The following appeared in the Evening Bulletin on Febraury 4, 1893, pg 3:

BALLIER-February 3, General John F Ballier, Aged 77 years 6 months. The relatives and friends of th family, as also all are invited to attend the funeral on Monday, February 6., at 1 P.M. from his former residence, northeast corner Fourth and Fairmount avenue, Interment at Mount Peace.

The following appeared in the Evening Bulletin on Febraury 6, 1893:

The Body of the Old Soldier Interred in Mount Peace Cemetery

The body of General John F. Ballier, who died on Friday last, was interred in Mount Peace Cemetery this afternoon. The funeral took place from the old solider's late residence, northeast corner of Fourth street and Fairmount avenue, and was attended by a large number of personal friends, besides delegations from civil organizations of which the dead soldier had been a memeber.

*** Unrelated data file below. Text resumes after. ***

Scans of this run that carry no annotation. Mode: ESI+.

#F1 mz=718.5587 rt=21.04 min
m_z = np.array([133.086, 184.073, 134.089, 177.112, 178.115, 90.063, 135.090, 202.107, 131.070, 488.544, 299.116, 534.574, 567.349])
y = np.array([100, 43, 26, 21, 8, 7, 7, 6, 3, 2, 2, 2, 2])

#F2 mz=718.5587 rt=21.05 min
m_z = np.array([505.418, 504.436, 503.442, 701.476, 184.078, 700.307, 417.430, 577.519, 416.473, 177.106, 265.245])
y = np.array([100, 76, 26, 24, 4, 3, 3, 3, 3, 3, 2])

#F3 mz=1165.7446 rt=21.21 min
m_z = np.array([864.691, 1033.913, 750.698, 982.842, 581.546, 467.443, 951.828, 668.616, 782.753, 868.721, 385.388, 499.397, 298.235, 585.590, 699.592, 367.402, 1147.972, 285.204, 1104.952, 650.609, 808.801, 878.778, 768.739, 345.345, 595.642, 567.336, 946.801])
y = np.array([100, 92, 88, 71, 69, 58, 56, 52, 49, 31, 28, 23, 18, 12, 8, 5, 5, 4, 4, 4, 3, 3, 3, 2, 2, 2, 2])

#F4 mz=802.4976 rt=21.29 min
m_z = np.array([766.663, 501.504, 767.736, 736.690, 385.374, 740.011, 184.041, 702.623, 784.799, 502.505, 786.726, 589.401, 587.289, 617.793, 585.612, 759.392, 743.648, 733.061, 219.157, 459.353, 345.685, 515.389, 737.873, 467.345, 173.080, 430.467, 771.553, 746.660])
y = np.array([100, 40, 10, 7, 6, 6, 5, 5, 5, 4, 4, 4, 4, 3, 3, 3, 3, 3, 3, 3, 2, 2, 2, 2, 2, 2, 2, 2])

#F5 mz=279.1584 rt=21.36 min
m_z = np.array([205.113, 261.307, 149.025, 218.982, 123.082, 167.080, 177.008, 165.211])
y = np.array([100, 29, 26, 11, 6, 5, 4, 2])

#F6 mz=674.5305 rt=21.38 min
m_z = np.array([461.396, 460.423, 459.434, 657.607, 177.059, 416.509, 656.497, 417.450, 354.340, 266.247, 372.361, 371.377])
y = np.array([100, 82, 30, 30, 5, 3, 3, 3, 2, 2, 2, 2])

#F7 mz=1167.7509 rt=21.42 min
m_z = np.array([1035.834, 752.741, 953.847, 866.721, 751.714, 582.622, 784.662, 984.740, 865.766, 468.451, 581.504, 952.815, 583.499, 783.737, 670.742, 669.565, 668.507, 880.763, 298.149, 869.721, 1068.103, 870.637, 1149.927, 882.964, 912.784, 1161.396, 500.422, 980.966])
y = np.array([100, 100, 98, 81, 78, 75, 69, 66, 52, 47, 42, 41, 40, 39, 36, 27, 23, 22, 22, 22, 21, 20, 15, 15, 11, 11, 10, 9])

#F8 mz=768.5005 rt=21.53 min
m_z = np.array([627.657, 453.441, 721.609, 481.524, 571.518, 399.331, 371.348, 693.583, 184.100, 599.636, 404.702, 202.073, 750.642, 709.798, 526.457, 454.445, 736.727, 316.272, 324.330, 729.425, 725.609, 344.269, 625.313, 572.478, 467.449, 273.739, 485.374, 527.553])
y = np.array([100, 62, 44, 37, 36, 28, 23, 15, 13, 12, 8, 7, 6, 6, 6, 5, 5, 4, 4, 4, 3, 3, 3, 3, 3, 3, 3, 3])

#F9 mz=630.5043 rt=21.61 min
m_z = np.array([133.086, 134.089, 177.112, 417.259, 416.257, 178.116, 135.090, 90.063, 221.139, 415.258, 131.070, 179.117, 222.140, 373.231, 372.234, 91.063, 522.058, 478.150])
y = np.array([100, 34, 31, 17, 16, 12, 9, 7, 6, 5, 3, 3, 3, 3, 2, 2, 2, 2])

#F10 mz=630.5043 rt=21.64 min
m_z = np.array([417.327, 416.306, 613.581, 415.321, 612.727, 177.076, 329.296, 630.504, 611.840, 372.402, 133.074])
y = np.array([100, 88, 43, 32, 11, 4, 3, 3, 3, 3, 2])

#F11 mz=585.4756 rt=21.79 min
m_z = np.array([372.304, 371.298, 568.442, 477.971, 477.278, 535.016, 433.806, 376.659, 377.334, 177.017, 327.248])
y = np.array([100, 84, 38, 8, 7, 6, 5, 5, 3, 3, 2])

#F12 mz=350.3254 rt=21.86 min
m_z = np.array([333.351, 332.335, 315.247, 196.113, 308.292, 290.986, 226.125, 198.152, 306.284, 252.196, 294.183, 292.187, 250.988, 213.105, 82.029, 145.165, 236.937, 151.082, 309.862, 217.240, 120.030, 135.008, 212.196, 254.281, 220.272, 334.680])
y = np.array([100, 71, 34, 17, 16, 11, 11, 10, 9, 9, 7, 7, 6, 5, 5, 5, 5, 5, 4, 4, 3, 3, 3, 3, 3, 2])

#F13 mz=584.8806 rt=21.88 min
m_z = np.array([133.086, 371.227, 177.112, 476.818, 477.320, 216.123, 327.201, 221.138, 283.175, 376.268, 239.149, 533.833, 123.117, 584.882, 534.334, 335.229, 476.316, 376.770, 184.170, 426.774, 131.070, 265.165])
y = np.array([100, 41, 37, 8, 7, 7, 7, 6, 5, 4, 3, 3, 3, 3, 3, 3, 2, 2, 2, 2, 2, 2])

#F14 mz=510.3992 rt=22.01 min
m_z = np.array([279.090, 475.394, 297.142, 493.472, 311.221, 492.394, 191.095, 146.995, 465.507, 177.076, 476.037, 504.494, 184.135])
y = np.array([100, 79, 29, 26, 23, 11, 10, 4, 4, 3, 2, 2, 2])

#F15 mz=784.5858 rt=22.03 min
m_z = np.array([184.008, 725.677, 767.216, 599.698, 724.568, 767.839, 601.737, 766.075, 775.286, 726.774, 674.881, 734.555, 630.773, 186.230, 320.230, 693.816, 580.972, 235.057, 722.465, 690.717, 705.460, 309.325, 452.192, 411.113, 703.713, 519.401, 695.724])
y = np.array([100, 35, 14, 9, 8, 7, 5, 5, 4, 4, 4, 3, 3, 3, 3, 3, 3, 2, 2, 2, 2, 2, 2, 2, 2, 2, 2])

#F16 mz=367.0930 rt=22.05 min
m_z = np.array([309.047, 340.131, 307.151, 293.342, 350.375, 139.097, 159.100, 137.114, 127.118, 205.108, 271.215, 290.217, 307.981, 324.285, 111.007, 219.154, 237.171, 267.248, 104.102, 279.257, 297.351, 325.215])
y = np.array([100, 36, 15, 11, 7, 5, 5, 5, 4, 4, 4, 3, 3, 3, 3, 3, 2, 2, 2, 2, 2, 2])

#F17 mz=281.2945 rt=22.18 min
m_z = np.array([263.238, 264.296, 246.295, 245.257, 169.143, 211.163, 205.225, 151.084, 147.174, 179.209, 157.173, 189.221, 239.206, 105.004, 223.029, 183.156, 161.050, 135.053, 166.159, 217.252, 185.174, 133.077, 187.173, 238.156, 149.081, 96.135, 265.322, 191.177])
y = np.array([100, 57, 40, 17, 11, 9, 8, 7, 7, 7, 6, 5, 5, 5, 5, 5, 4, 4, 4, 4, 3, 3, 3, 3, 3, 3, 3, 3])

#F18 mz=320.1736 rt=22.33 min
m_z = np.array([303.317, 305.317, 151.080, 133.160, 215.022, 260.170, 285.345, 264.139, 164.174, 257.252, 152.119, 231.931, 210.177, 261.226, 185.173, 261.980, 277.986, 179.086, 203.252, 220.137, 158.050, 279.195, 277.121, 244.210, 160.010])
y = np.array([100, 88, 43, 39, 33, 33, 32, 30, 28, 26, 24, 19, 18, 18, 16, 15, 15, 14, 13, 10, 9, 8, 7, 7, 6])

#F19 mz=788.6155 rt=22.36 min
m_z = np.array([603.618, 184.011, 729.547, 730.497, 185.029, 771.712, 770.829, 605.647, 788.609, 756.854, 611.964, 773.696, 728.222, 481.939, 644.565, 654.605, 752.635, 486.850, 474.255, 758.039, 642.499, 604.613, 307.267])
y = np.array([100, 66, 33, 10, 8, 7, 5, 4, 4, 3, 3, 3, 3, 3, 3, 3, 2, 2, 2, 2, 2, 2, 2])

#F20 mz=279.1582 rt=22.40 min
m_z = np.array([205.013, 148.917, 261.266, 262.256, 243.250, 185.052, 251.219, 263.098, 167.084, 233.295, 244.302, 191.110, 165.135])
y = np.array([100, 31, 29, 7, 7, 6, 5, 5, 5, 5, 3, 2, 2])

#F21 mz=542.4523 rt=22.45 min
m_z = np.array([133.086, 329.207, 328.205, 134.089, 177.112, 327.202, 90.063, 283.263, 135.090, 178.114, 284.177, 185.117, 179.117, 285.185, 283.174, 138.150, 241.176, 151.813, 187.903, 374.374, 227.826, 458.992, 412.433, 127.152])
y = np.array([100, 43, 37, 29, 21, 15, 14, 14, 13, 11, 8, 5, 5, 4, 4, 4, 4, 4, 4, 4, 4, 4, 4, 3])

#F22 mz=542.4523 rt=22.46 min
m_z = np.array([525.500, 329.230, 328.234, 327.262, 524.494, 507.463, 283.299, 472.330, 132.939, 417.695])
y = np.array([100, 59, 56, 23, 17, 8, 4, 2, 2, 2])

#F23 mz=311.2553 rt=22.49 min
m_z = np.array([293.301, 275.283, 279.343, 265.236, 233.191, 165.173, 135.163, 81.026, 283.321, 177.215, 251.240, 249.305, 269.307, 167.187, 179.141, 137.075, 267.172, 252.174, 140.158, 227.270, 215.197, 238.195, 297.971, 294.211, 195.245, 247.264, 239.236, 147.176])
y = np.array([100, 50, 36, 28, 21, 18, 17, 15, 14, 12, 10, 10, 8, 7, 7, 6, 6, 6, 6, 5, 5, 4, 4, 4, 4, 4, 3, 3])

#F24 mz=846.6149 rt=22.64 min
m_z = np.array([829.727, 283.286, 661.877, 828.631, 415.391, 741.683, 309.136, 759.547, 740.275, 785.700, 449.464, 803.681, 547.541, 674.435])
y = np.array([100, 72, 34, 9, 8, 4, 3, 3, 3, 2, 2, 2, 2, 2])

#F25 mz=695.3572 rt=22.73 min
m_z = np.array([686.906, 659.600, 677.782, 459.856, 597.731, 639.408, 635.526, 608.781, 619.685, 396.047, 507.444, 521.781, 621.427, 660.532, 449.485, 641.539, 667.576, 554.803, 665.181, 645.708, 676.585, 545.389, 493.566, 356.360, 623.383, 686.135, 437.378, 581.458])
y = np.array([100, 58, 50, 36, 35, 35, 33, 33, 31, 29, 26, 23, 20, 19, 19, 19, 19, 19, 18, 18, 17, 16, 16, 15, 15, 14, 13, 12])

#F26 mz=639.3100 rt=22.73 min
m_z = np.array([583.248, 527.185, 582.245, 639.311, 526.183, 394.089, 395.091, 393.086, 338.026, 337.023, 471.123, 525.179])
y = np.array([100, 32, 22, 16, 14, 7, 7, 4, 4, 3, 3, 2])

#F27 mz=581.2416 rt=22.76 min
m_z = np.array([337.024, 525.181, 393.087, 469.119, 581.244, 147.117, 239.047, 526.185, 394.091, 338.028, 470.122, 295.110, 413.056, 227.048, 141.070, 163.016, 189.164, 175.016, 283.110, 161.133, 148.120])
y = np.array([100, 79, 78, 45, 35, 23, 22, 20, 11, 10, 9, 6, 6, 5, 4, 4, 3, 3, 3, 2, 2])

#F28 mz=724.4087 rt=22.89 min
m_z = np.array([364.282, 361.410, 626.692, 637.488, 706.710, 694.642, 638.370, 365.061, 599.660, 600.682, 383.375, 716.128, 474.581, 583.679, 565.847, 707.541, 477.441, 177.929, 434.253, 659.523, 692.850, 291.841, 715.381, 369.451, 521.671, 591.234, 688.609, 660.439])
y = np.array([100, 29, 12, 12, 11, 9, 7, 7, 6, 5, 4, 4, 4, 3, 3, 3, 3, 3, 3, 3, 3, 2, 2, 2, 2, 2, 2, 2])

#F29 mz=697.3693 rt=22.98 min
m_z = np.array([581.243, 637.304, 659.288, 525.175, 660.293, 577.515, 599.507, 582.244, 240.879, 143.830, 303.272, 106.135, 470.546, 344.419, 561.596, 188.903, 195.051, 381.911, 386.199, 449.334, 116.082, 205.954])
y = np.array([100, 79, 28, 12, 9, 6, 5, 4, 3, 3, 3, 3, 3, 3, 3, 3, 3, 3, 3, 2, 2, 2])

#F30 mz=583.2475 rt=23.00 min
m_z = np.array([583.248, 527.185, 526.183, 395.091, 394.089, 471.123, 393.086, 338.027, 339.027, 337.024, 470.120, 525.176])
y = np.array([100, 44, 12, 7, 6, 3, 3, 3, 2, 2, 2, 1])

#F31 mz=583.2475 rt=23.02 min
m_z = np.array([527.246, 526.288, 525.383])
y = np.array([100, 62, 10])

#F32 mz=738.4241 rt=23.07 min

Funderal services were conducted at the house and a short interrment service at the grave.
At the house, Rev. F. W. Berleman, of the Salem Reform Church, conducted the services, and at the grave the services were those prescribed for members of masonic lodges and the Grand Army of the Replublic. Delegations were present from the Ninety-fifth and Ninety-eighth Regiments, Pennsylvania Volunteers; Posts 2 and 228; G.A.R., the Canstatter Volksfest Verein Hermann Lodge, No. 125, F and A.M.; Liquor Dealer's Assocation, De Kalb Lodge, Order of Druids and the Liederkrauz. From those organizations the pallbearers were selected.

The following appeared in the Philadelphia Public Ledger on Febraury 7, 1893, pg 1: